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Theme park De Efteling welcomes its hundred millionth visitor

Anton Pieck’s creation increasingly popular

Tags: Excerpts from the Windmill

KAATSHEUVEL – “Hundred million! That’s six times the Dutch population,” exclaimed an elated Bart de Boer, topman at De Efteling, surprising a family of six as they came through the turnstiles at the largest theme park in The Netherlands. One hundred million tourists have visited the park, designed by famed Dutch illustrator Anton Pieck, since it opened its doors in 1952. Now one of the oldest theme parks in the world, De Efteling has welcomed a record number of tourists this year and has high hopes it may celebrate another milestone before the year is over when it admits its four millionth visitor.

Located near the town of Kaatsheuvel, in the municipality of Loon op Zand, De Efteling originally catered to children with a fairy tale theme. Over the past fifty years, the park has evolved into a full-size theme park along the lines of Disneyland. De Efteling is twice as large as the original Disneyland park and opened its doors three years earlier than the California park. De Efteling now appeals to all ages with its cultural, romantic and nostalgic themes, and its variety of breathtaking amusement rides.

Designed by Anton Pieck, het Sprookjesbos, the Fairy Tale Forest, was opened on May 31, 1952, when it was home to only about ten different fairy tales, all of them brought to life using Pieck’s original drawings alongside ingenious lighting and sound effects designed by the Dutch film maker Peter Reijnders. Displayed in an atmospheric forest, the life-size fairy tales proved to be an enormous success. In its first season of operation, De Efteling welcomed 240,000 visitors.


The success of De Efteling has been attributed largely to its high-quality ride designs and architecture and its pleasant green environments and landscaping. Under the direction of its creative designers, the park has always maintained high standards. When Anton Pieck was asked to design the initial fairy tales for the park, he ensured that the park would live up to his high professional standards, and be devoid of cheap building materials, plastic or concrete. Pieck's style, somewhat grim and dark, yet also romantic and nostalgic, has remained the thematic base on which most future expansions were built.

Pieck worked for De Efteling until the mid 1970s, when he passed his position as chief designer on to young Ton van de Ven, who had already been working at De Efteling for several years. Het Spookslot, the Haunted Castle, which opened in 1978, was the park's first new large ride and the first attraction designed entirely by Van de Ven. Later, he designed many more successful rides and new fairy tales, earning him the reputation as the world's best 'imagineer' after Disney. Van de Ven retired in 2002, and was succeeded by a new team of imaginers.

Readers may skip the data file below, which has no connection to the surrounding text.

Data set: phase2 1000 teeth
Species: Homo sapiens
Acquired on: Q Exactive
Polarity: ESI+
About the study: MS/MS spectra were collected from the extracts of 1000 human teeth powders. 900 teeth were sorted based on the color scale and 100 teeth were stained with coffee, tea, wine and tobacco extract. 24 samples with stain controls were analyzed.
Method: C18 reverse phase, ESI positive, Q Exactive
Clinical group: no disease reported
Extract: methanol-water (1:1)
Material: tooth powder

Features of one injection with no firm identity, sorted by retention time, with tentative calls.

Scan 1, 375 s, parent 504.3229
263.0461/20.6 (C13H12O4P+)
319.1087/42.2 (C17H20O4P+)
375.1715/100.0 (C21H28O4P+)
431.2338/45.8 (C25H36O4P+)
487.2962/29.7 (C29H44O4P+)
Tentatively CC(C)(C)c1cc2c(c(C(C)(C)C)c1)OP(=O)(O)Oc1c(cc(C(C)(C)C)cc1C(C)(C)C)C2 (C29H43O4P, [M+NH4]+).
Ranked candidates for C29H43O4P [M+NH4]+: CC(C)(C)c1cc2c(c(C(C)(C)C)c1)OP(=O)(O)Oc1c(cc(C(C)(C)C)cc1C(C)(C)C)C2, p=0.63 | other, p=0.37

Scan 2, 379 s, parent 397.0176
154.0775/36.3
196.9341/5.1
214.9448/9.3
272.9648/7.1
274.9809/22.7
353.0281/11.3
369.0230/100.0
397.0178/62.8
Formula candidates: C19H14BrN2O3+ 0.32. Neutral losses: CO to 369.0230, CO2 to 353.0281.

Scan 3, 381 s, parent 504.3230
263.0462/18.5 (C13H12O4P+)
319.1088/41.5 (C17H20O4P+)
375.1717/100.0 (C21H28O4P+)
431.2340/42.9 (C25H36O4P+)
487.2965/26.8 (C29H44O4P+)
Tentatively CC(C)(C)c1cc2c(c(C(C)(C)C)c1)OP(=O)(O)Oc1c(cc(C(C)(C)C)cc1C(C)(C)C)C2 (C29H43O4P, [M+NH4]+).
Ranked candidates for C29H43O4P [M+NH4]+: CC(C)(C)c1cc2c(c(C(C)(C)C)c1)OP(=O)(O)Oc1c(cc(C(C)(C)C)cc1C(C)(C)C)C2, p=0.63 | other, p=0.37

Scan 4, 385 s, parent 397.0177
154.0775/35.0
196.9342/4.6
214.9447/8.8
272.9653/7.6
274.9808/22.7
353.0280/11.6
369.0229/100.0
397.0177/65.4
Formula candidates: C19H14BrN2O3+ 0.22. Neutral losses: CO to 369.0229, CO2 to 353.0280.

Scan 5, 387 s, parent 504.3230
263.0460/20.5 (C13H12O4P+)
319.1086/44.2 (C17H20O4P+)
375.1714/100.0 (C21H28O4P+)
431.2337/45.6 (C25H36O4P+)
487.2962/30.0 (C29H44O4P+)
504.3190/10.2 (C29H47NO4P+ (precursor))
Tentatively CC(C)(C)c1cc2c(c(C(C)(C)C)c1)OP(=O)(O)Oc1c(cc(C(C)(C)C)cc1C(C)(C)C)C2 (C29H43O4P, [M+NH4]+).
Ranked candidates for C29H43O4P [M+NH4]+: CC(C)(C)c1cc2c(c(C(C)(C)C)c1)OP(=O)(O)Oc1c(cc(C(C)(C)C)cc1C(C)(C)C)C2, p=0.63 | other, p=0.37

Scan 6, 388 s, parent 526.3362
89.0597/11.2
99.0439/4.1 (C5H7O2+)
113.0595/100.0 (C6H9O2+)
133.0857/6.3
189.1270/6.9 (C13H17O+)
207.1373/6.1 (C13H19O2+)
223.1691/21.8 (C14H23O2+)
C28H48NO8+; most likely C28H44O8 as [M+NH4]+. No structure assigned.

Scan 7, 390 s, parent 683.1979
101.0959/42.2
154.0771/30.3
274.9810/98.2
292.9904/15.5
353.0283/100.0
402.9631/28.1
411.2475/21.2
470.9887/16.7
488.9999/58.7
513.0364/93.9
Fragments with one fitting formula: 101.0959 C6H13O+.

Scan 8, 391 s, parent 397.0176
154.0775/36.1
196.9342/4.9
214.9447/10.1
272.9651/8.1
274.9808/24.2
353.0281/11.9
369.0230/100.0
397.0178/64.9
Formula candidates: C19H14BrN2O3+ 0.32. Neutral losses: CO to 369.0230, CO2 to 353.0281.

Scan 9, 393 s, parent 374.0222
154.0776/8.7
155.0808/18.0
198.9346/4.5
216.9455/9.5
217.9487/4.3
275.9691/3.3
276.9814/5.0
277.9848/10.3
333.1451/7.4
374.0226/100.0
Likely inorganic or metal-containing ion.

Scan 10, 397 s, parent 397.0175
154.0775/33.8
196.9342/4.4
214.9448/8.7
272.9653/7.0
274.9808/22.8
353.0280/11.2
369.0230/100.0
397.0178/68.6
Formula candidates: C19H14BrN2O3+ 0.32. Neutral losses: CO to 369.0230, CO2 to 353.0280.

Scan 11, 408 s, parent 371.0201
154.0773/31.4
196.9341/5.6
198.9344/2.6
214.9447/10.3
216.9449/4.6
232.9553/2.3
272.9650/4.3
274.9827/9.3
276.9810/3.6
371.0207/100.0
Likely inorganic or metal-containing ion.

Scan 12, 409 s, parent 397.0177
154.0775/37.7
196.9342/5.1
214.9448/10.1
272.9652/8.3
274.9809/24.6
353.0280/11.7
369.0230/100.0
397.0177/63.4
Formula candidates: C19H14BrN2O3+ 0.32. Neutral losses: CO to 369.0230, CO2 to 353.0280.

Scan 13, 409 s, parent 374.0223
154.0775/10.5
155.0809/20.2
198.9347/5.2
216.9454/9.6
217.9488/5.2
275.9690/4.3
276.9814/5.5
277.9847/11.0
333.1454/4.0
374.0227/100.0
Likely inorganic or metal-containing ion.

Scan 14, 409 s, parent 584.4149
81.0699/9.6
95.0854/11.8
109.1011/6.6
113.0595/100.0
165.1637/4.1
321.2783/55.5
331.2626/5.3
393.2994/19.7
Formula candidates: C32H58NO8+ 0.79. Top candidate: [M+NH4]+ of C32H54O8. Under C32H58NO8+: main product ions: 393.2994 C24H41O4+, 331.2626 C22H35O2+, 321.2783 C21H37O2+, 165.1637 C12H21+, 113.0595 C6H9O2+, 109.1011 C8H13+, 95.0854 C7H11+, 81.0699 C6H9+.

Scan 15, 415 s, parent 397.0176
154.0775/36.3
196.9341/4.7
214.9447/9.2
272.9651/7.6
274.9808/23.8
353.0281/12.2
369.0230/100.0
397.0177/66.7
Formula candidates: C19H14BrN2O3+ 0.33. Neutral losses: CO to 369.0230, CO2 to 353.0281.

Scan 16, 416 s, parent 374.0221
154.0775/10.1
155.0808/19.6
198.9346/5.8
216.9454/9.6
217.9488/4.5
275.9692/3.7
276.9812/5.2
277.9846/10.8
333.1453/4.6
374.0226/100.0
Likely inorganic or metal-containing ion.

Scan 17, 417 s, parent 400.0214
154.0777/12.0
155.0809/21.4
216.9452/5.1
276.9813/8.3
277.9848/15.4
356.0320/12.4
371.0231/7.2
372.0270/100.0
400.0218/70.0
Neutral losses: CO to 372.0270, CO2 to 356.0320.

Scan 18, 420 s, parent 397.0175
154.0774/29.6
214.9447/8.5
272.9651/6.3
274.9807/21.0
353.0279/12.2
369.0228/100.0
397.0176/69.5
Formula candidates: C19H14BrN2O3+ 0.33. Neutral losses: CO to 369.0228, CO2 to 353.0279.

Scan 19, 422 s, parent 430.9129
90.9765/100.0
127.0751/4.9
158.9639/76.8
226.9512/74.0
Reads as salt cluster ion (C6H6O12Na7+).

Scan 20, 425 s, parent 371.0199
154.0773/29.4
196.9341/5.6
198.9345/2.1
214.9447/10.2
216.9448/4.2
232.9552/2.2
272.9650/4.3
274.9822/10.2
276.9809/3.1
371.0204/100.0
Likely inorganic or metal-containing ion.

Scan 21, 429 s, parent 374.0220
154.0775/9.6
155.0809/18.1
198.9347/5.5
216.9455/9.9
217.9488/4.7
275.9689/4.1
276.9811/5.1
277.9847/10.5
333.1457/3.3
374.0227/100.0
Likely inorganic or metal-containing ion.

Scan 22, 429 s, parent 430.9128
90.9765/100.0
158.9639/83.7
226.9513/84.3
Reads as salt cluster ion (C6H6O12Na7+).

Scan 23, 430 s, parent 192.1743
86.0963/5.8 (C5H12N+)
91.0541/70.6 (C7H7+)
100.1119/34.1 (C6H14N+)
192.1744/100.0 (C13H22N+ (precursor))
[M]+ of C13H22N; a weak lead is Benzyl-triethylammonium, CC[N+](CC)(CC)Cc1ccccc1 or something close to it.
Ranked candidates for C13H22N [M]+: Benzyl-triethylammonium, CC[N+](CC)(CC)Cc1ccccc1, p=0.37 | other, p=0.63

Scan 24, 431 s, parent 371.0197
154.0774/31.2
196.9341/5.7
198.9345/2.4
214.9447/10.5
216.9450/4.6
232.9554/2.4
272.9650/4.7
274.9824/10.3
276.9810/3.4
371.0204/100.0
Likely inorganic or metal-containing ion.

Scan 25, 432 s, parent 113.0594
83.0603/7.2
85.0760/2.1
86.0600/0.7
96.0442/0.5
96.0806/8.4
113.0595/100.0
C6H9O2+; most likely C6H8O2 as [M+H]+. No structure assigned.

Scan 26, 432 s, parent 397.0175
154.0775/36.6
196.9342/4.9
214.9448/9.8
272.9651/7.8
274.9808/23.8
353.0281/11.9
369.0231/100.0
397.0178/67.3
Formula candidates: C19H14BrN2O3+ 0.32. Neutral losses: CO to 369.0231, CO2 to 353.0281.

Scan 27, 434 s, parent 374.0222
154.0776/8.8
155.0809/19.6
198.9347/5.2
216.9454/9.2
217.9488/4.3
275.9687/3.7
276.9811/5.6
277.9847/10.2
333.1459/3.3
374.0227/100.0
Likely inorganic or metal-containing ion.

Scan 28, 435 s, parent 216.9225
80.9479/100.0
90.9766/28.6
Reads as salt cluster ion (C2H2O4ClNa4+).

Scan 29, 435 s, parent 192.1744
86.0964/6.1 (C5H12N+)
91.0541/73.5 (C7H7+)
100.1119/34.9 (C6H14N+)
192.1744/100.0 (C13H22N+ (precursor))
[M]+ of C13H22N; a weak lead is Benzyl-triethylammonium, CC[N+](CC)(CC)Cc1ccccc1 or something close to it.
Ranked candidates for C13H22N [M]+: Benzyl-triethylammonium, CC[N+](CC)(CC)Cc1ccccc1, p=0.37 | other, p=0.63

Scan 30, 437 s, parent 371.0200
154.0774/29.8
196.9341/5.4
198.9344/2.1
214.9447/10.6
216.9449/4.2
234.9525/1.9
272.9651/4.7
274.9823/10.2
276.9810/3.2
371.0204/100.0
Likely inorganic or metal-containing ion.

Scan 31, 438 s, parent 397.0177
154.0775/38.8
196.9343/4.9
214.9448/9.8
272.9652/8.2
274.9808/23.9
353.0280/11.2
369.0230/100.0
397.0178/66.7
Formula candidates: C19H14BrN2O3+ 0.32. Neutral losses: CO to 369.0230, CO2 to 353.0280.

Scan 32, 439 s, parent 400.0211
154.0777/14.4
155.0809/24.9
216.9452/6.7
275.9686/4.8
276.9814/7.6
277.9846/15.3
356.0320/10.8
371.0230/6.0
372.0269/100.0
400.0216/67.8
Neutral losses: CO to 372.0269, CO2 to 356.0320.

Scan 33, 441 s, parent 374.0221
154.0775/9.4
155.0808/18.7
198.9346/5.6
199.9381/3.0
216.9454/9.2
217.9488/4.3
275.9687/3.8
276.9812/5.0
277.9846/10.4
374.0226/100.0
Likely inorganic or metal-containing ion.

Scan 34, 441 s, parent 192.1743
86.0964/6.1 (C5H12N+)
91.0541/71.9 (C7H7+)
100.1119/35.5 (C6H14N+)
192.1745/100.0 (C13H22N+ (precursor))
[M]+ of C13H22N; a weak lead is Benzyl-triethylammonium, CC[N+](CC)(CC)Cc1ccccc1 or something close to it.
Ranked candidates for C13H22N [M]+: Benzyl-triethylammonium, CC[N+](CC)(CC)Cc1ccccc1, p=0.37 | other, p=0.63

De Efteling consists of four main sections: the original theme park, the 1992 four-star De Efteling Hotel, the 18-hole golf course, which dates from 1995, and the new holiday park with bungalows. Each division is a separate commercial company, but all shares continue to be held by the non-profit Nature Park Foundation De Efteling (or Stichting Natuurpark de Efteling).

De Efteling currently covers an area of approximately 160 acres or as the Dutch would measure it, 650,000 square metres. This area has changed little over the course of the park’s history. However, the foundation owns a much larger property, covered mostly with young forest, some fields, roads, and an 18-hole golf course.

When the park reorganized its infrastructure in the late 1990s, it added the Pardoes Promenade and a central hub called De Efteling Brink, and changed its area names. North became Reizenrijk, or Travel Realm, West is now called Marerijk, Fairy Realm, East has been renamed Ruigrijk, Rough Realm, and South is known as Anderrijk, Differ Realm.


Built in a rural Brabant district, De Efteling has plenty of pine trees, giving it a 'nature park' feeling well before such parks became fashionable. Together with the large ponds and gardens and their numerous flowers, the park's abundant green space may be rather unique among the world's leading theme parks but blend well with the Dutch approach to green spaces and nature.

Keeping everything green year-round may be easier for Disney's Animal Kingdom in Orlando, Florida. Unfortunately, Dutch climate and the reliance on greenery and trees for a huge part of the park's presentation and themes make it hard to remain open year-round. Originally, De Efteling closed for the winter (it opened from April through October), but management, struggling to make the park more financially viable, has been experimenting with a so-called "Winter De Efteling" since 1999. Using loads of pine trees and thousands of Christmas lights during the winter, "Winter De Efteling" has become increasingly popular with thousands of people visiting the park during the Christmas season.